On Saturday morning, we exercised our power in numbers. We broke off into five different groups. The largest group designed a protest based around the fight for a $15 living wage. Another group decided to protest Guitar World over unfair wages and their commission structure. Another went door to door to educate citizens about the unfair treatment of Chicago teachers and the effect that treatment is having on the education system. My group raised awareness about a Nissan dealership, protesting their use of temporary workers and ongoing health and safety issues in some of their manufacturing plants. These demonstrations showed us that it doesn’t take a lot of people to make an impact.
The summit offered a variety of courses, and I was able to attend four very informative and motivating classes. The first was called Standing on the Shoulders of Giants. It taught us about important figures in labor history and how their strength and courage can be used to inspire us right now. The Wage Theft course brought awareness to the unfair treatment of the working class and how companies take advantage of workers’ inability to collectively speak up. The Non-Violent Direct Action course was my favorite. We learned creative ways to bring light to issues, using a holistic, grassroots approach. The last course I took was Leadership: Story of Self. I learned that storytelling is important; it can motivate and inspire others to change their lives in a positive way. Everyone has a story to tell and it’s important to share those stories and moments that we feel changed the course or path of our lives. In a few years, I may look back and discover that this weekend was one of those moments.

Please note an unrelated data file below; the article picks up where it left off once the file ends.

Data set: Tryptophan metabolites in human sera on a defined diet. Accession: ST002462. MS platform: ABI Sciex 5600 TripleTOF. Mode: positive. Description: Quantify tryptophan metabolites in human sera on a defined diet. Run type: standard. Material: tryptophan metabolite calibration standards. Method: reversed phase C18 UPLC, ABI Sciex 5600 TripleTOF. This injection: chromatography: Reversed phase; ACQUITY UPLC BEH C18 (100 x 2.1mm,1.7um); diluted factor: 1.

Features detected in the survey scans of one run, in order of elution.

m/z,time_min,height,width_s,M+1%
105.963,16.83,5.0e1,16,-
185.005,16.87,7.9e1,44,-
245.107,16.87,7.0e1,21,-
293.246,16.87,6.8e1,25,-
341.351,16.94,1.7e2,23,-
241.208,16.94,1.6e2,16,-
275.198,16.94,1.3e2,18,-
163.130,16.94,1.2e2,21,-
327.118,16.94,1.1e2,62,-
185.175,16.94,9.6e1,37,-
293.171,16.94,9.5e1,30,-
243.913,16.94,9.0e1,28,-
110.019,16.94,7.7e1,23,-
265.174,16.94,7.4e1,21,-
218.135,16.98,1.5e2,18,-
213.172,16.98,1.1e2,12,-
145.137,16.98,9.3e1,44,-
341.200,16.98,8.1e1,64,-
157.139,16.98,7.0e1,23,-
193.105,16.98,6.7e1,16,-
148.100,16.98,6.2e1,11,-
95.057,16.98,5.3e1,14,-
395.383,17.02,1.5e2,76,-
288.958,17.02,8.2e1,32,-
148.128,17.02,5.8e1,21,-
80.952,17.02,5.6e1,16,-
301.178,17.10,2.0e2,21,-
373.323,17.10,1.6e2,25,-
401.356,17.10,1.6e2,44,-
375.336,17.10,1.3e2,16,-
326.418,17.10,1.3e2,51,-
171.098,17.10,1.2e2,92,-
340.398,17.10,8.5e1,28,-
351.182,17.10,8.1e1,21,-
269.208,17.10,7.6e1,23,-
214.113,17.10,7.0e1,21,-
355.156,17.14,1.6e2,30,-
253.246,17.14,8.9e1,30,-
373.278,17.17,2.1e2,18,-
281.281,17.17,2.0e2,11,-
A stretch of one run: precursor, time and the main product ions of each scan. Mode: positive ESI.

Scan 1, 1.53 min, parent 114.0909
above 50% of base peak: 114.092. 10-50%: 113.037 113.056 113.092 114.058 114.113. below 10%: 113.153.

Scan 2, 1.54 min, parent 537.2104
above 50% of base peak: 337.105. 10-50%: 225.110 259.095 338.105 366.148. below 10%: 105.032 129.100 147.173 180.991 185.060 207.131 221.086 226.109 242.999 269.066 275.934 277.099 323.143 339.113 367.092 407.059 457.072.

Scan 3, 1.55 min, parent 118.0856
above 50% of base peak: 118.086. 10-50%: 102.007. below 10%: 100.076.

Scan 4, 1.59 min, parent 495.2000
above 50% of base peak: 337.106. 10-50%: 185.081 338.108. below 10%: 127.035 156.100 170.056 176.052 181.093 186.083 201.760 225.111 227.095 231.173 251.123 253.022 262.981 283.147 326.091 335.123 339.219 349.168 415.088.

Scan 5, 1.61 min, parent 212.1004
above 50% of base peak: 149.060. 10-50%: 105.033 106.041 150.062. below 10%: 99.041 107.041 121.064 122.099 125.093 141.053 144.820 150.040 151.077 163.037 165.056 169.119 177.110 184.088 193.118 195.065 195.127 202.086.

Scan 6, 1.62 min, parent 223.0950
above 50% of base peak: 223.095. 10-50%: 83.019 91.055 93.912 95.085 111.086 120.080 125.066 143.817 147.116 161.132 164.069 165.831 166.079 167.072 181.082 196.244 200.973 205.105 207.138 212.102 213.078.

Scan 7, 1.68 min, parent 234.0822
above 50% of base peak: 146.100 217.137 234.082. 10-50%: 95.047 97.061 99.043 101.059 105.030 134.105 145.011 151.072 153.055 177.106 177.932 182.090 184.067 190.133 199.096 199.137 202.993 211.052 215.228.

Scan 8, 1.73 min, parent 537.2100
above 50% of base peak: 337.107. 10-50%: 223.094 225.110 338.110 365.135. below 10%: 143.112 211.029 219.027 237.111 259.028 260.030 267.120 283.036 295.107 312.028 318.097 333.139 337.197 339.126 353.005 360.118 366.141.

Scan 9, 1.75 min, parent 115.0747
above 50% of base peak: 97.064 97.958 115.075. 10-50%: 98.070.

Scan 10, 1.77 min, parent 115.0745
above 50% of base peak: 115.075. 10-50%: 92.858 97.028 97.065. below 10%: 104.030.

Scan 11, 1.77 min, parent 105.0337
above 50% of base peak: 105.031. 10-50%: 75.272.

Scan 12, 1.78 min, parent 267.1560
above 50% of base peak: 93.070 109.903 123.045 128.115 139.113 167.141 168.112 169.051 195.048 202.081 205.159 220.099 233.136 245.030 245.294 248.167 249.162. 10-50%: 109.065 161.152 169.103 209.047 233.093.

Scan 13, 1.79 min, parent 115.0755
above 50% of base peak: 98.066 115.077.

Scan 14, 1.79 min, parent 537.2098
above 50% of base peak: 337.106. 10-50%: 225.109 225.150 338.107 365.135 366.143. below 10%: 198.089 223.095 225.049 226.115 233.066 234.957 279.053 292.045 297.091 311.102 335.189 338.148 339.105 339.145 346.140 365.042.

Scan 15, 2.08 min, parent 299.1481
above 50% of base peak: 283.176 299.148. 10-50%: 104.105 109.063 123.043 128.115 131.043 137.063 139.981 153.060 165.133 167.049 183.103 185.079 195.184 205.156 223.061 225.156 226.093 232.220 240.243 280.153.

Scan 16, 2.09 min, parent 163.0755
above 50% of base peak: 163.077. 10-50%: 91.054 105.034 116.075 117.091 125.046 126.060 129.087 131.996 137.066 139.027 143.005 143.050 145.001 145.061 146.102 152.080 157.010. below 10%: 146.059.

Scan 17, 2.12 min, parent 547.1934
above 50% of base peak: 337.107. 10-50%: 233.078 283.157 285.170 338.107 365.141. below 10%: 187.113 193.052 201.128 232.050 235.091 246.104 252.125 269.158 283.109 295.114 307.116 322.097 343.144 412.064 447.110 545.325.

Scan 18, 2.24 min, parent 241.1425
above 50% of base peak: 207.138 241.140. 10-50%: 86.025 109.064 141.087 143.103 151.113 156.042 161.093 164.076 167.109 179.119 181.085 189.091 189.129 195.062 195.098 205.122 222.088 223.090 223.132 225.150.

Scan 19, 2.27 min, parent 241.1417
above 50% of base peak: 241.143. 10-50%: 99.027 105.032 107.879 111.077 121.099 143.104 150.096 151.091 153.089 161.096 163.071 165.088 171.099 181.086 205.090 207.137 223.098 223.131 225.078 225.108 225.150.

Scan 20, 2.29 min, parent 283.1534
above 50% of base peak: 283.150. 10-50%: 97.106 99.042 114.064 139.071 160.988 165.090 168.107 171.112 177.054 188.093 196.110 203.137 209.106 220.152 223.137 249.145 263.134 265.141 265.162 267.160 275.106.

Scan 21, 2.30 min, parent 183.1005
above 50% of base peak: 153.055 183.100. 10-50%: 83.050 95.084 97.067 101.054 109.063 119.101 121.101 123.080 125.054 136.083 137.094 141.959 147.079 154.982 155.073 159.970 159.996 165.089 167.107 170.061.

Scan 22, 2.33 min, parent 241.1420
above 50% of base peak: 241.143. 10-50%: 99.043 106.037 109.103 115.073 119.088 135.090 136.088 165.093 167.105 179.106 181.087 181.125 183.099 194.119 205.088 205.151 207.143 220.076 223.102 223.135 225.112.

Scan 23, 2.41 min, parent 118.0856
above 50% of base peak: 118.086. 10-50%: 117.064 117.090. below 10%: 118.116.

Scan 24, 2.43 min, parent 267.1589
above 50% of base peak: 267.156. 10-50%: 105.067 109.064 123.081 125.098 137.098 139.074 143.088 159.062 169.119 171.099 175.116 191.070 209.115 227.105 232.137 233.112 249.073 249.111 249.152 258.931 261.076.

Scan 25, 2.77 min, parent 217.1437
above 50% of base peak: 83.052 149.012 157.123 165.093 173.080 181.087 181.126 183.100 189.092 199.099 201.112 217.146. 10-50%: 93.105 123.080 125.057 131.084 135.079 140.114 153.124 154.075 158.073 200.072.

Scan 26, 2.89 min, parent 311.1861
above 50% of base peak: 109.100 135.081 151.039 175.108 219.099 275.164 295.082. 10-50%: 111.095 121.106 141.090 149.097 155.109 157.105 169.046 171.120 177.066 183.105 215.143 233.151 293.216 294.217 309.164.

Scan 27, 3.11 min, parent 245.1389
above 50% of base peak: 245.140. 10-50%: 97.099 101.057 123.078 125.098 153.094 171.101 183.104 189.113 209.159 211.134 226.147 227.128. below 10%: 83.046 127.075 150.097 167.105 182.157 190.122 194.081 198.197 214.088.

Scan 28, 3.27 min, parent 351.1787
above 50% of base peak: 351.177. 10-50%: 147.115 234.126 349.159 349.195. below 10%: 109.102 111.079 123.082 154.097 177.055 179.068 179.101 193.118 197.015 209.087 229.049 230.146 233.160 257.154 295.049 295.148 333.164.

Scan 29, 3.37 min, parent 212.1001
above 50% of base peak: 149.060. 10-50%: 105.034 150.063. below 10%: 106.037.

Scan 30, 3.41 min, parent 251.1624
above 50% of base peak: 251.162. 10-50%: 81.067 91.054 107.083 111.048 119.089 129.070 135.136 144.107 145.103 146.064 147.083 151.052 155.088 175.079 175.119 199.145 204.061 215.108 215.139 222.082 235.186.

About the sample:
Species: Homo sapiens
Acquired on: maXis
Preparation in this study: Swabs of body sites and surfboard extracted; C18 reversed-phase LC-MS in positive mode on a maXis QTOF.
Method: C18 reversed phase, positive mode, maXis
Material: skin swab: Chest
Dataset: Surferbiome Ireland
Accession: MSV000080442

As we ramp up for the federal election here in Canada, the need for us to come together as workers is greater than ever. Now is the time to start fighting for our rights. Our rights to healthcare, affordable child care, a comfortable retirement, safe working environments and our freedom to speak openly in this country. All of these things are under attack, but together we have the power to make a difference. Make sure to vote in the upcoming federal election. If you find yourself with some free time, get involved in your community, with your local labor council or your union. Think about the change your involvement could make in the future of our movement; you could be the one that makes the difference.
Thanks to the AFL-CIO for an amazing event, the Young Workers Advisory Council for the well thought out and planned courses, and a special thanks to the membership of the Machinists for allowing me the opportunity to attend. I will leave you with a quote from John Lewis, a prominent leader in America’s civil rights movement. “If not us, then who? If not now, then when?”